I have a 2007 Dodge Charger. The heat blows out warm air. I have replaced the water pump and thermostat. When accelerating the vehicle, the heat turns to hot. Is this normal, perhaps a speical feature? I have 66,000 miles.
I’m assuming your car’s cooling system is verified to be filled with clean coolant to the proper level and isn’t leaking. If not, check that first. This symptom would usually be caused by a bad thermostat. But you replaced it? hmmm … well, the new one could be bad too. It has happend to me before. When I put in a new thermostat now I always test it first, by putting the new one in a pot of water along with a thermometer on the stove and heating the water up and verifying it opens fully at the spec’d temperature. You could take it back out and try that I suppose.
Another idea, If you had any work done to the cooling system or had a leak and added coolant before noticing this problem, it is possible the cooling system wasn’t air-bled properly when put it back together and refilled. What does the temperature guage on the dashboard say? Is it the same as when the heater was working properly? Or different? Any other driving differences you notice? That could be a clue. A faulty heater control valve is possible, but seems unlikely given the symptoms you report.
Oh, one more question: Why are you concerned about the heater now? It’s almost the 4th of July!!!
The coolant level is right at where it should be. No leaks. The thermostat was tested and all hoses are hot (fluids are flowing.) No bubbling noises or vehicle overheating (not improperly bled.) I want this working because I paid good money for this vehicle.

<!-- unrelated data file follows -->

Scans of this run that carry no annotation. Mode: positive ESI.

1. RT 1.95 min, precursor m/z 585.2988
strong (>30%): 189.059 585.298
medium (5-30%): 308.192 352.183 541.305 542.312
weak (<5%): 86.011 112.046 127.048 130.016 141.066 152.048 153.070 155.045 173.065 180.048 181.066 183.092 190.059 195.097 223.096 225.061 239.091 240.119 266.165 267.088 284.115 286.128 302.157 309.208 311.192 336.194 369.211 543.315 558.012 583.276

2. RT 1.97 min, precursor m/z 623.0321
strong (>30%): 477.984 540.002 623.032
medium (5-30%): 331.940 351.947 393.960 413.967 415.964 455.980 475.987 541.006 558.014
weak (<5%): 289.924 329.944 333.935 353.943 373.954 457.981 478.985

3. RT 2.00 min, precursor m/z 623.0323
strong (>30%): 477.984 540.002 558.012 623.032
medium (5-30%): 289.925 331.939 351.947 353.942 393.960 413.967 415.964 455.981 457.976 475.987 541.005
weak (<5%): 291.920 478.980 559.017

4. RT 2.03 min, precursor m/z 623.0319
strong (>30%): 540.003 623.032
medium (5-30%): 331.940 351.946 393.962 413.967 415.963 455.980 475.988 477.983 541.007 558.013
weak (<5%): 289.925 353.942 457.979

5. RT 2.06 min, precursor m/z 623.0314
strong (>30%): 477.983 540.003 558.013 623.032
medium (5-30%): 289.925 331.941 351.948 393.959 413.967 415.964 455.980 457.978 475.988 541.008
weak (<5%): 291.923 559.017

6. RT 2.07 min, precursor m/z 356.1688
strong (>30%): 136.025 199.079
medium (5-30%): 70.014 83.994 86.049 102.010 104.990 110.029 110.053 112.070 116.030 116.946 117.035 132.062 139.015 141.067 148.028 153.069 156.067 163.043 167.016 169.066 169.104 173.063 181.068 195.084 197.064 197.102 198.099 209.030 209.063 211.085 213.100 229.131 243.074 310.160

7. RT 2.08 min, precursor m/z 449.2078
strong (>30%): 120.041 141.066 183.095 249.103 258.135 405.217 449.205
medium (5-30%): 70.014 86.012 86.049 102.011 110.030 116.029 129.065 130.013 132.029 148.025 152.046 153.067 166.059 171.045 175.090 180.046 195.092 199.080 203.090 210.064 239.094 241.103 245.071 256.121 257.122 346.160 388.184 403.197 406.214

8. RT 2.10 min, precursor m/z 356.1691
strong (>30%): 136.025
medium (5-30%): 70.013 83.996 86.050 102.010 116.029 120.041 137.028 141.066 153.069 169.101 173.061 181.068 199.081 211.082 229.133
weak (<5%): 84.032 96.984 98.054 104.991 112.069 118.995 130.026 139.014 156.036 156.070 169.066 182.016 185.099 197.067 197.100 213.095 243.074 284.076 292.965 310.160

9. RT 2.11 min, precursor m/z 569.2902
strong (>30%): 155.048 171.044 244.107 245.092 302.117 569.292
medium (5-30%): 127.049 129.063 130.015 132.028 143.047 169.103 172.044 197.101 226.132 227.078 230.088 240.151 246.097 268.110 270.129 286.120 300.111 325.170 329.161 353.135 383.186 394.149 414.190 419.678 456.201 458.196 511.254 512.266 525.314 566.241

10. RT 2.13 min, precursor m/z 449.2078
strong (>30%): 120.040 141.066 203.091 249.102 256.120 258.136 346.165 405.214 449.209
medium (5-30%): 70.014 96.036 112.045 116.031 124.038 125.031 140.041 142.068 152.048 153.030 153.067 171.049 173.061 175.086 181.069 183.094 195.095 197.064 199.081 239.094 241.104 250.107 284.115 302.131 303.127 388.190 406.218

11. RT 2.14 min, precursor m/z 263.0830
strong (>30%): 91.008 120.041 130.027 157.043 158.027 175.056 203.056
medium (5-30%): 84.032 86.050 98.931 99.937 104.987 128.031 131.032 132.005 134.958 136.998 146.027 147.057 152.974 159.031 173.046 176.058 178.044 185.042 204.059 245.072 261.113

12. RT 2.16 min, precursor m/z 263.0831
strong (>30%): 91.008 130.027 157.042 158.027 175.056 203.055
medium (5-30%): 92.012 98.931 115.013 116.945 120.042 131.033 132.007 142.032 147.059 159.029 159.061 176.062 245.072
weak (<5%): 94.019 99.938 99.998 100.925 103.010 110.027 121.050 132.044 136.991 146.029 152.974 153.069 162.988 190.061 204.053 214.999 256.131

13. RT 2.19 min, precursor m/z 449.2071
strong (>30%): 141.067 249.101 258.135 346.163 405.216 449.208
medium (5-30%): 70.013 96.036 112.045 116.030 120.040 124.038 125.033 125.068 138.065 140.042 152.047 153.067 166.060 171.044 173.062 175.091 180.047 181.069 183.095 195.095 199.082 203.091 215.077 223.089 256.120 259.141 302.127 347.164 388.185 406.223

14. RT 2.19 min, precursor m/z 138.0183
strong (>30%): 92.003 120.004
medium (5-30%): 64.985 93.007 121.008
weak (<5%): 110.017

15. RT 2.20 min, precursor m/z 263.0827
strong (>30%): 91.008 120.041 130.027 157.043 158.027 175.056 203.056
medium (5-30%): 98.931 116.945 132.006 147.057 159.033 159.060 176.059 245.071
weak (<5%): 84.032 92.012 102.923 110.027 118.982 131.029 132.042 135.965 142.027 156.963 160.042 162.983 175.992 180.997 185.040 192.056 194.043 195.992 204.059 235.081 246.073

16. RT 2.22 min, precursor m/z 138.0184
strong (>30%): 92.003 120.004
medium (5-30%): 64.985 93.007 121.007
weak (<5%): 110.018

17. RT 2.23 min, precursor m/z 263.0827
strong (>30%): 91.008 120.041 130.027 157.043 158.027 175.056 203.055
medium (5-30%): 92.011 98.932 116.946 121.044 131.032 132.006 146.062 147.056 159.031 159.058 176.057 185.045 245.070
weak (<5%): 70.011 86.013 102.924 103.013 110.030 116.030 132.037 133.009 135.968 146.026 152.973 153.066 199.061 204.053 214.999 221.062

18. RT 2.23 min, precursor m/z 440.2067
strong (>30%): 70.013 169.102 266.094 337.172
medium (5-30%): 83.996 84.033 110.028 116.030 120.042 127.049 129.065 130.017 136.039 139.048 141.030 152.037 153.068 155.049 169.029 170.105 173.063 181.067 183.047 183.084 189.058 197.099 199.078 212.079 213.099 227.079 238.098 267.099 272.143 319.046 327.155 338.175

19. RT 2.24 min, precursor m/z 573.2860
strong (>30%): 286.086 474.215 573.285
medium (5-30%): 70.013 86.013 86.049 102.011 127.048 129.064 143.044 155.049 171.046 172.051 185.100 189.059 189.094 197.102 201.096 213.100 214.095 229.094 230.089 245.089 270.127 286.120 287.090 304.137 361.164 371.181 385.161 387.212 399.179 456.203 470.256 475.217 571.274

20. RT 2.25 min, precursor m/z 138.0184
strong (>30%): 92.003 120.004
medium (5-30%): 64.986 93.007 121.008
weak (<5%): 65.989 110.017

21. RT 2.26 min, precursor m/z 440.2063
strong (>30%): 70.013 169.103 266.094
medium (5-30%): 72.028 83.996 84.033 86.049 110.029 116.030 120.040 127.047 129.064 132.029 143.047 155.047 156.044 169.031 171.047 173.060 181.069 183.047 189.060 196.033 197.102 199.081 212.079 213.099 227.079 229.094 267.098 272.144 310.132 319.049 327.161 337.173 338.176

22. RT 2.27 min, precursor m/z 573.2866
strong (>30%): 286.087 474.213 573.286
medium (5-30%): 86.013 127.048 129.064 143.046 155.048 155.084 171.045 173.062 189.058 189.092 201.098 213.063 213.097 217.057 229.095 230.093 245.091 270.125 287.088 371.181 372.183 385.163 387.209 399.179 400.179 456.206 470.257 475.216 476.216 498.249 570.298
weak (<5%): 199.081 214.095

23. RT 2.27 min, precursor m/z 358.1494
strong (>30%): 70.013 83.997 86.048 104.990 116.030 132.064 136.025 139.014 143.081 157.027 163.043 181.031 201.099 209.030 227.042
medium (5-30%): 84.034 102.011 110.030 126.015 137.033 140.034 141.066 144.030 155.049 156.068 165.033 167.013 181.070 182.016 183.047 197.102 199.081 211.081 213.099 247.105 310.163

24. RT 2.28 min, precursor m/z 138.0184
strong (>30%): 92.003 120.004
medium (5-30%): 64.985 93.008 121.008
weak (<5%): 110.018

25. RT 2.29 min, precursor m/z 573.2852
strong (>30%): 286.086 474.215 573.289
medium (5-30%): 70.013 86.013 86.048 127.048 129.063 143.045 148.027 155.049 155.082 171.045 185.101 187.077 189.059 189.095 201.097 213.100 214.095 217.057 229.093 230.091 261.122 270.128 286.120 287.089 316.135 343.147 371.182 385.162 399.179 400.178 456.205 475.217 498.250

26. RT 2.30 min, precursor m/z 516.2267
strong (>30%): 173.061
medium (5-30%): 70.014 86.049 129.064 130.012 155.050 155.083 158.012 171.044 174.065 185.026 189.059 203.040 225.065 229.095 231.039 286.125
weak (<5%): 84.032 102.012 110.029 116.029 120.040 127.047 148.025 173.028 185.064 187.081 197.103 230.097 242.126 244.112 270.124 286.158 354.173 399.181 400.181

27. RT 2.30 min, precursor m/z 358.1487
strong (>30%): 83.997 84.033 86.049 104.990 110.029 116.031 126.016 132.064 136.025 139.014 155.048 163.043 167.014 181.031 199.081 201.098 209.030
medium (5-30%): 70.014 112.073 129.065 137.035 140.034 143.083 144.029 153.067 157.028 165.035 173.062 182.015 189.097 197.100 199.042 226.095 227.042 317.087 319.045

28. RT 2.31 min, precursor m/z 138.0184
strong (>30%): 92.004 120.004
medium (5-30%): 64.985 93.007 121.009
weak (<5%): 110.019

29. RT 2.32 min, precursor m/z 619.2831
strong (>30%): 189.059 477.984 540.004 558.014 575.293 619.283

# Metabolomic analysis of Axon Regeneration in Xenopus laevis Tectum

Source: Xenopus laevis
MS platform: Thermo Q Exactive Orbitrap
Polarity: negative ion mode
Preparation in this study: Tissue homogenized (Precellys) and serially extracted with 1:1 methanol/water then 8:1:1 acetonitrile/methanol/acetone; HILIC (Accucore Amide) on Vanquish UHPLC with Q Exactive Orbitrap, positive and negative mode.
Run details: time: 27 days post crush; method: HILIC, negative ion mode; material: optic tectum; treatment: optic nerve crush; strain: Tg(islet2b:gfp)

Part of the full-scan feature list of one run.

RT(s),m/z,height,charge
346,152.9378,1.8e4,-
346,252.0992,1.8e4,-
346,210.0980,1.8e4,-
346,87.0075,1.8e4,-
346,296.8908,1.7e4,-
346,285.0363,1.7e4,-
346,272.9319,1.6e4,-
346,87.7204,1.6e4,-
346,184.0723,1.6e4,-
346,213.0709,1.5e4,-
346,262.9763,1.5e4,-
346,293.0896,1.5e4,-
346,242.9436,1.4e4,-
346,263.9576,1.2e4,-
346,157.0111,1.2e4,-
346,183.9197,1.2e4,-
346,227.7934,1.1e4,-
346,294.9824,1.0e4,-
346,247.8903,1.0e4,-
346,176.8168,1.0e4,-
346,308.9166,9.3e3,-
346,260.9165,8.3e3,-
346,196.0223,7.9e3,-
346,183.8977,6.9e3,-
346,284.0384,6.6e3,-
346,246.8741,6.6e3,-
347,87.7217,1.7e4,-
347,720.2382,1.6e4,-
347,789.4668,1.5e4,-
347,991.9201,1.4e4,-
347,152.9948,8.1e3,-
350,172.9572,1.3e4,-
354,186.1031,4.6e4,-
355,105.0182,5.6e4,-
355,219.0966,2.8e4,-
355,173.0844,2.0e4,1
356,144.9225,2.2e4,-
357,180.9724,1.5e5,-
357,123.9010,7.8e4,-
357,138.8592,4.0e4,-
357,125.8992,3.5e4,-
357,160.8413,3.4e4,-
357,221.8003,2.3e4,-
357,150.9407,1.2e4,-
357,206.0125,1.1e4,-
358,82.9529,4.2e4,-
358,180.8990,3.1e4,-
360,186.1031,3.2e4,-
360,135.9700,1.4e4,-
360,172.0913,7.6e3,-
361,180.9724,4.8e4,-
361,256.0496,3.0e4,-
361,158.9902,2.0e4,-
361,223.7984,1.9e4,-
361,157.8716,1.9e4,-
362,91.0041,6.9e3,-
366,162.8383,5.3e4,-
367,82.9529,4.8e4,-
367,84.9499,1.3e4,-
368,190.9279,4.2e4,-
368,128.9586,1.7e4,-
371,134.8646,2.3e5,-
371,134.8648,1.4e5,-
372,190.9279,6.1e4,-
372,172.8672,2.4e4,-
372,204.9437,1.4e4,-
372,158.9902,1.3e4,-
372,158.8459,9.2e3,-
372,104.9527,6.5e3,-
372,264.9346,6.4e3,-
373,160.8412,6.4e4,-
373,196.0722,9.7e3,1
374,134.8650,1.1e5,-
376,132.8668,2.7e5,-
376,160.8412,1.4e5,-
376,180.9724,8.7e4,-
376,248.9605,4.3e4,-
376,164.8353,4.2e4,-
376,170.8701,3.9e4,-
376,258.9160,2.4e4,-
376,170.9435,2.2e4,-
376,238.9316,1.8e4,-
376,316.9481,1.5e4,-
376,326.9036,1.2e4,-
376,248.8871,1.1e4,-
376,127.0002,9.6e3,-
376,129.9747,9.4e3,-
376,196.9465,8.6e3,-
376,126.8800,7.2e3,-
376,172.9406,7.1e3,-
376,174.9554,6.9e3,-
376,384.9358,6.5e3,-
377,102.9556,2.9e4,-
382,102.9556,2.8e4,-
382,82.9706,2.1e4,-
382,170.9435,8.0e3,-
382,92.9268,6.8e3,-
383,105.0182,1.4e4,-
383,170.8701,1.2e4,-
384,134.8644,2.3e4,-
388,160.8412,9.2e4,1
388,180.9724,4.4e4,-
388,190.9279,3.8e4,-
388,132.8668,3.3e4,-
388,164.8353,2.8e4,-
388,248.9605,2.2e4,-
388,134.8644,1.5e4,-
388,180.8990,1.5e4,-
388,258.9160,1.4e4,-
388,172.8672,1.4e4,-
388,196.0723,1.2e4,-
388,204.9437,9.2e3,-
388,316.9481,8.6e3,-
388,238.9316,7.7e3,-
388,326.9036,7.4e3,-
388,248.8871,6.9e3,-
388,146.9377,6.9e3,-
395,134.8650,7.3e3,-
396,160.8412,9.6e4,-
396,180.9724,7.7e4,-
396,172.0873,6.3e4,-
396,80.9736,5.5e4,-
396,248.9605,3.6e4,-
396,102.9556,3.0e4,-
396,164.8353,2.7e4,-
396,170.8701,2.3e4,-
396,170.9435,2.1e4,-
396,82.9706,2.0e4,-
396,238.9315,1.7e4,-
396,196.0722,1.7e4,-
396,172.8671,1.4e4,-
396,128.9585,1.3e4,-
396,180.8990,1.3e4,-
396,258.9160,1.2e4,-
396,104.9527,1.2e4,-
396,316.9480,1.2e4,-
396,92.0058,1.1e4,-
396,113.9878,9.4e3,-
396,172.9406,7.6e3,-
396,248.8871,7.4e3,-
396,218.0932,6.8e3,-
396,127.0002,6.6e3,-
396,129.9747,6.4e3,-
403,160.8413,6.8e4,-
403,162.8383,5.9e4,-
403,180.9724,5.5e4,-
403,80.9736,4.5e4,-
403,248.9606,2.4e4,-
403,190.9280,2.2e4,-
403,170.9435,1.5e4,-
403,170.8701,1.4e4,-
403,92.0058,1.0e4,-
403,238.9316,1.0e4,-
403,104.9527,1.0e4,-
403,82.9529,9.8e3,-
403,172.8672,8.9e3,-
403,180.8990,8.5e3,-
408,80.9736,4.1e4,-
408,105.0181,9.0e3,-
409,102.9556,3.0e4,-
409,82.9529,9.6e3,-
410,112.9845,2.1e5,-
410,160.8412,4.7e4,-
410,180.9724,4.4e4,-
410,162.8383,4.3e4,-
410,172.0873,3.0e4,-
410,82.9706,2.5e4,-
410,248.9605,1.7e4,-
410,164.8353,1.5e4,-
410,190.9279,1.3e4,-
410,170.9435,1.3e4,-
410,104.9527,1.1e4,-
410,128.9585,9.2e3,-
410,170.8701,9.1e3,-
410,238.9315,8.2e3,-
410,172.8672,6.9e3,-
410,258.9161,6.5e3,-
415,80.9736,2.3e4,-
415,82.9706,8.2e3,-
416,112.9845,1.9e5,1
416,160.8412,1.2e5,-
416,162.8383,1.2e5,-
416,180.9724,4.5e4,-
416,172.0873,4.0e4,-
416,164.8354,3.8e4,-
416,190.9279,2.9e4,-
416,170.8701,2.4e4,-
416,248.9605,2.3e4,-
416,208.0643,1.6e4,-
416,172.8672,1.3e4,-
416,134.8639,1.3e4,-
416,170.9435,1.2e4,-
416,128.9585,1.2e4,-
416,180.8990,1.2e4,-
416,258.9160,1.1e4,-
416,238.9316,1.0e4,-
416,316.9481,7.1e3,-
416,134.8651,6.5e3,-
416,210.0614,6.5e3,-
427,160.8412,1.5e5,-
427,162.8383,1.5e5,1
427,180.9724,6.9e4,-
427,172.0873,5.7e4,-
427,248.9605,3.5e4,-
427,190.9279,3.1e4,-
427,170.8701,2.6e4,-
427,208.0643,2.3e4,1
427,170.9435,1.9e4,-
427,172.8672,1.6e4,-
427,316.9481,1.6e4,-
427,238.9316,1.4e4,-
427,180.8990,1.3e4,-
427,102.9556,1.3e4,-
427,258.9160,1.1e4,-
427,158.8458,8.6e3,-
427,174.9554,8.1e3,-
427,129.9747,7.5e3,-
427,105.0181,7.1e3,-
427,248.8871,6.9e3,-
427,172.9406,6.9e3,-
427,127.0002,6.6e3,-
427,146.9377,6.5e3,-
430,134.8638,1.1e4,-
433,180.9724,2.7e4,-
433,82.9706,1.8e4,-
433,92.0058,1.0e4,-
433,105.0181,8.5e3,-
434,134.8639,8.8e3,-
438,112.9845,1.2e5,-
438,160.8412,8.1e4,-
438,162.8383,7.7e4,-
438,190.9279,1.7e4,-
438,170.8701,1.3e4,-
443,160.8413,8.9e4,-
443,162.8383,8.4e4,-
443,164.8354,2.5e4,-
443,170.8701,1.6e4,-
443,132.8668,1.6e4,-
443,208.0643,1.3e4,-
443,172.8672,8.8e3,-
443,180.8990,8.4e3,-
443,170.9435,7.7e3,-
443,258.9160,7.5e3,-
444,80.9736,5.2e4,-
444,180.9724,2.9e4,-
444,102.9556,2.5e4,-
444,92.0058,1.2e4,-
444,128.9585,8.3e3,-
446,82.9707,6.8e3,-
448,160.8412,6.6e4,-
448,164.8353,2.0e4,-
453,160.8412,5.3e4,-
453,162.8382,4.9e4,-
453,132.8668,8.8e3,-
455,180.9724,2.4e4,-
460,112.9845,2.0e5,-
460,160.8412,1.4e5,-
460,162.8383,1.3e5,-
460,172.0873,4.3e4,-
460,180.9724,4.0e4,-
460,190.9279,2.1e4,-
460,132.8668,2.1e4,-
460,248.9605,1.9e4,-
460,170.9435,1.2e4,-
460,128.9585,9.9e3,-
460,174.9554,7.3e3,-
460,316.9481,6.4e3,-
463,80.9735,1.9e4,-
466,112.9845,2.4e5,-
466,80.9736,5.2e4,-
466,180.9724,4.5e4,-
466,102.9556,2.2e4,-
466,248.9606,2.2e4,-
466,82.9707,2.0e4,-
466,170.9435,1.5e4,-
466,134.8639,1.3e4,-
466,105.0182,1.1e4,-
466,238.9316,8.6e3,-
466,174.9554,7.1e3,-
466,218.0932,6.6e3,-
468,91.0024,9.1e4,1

If it is a 5.7L you have to remove the beed plug above the thermostat housing to get the air out. If you car has the 3.5L engine I have found a number of cars with restricted oil cooler heat exchengers. The heater return line flows through the oil cooler near the oil filter.
I have the 3.5L…
could it be a plugged heater core, and when i accelerate this in turn forces the heat?
After the coolant leaves the heater core it must pass through the oil cooler. I have worked on several that others had replaced random parts; (heater core, thermostat, blend door actuators) and the problem is always due to a restriction in the oil cooler. If you remove the outlet hose from the heater core and start the engine you will witness good flow (leave the radiator cap loose so the system can vent).
The source of the problem is poor coolant causing corrosion/sediment.
From a Chrysler memo;
If diagnosing a complaint of no interior heat on an LX 3.5L vehicle equipped with an engine oil cooler, verify coolant flow through the engine oil cooler prior to replacing the heater core. If coolant flow thru the engine oil cooler is restricted, replace with p/n 04892259AA
When repairing any cooling system component, please flush and fill the cooling system with fresh coolant according to the procedure in the service manual and add 1 bottle of Mopar Coolant Additive when complete, p/n 68029698AA.
@Nevada_545 … interesting. I’m sure you are correct as you have experience with this engine it sounds like. But curious for more info. Do you mean that the heater core and oil cooler are in series? Seems weird b/c if the heater is turned off, then there would be no coolant flow to the oil cooler. Or are there several sources of coolant for the oil cooler, the heater core being one of them? In that case fixing a clogged oil cooler seems like it would be important to fix asap, as it might be inihibiting cooling other components.
Ah, if only we could return to the days of the air cooled VW Beetle! What a simple mechanic’s life that would be …
If its not the oil cooler, then try a new radiator cap, especially if the gauge goes up when going up hill. BTW, since it is July, are you running the Ac while testing the heater?
Yes GeorgeSanJose, the heater core and engine oil cooler are in series. The coolant flow through the heater core is never switched off, there is no heater control valve. Chrysler last used a heater control valve in 1992.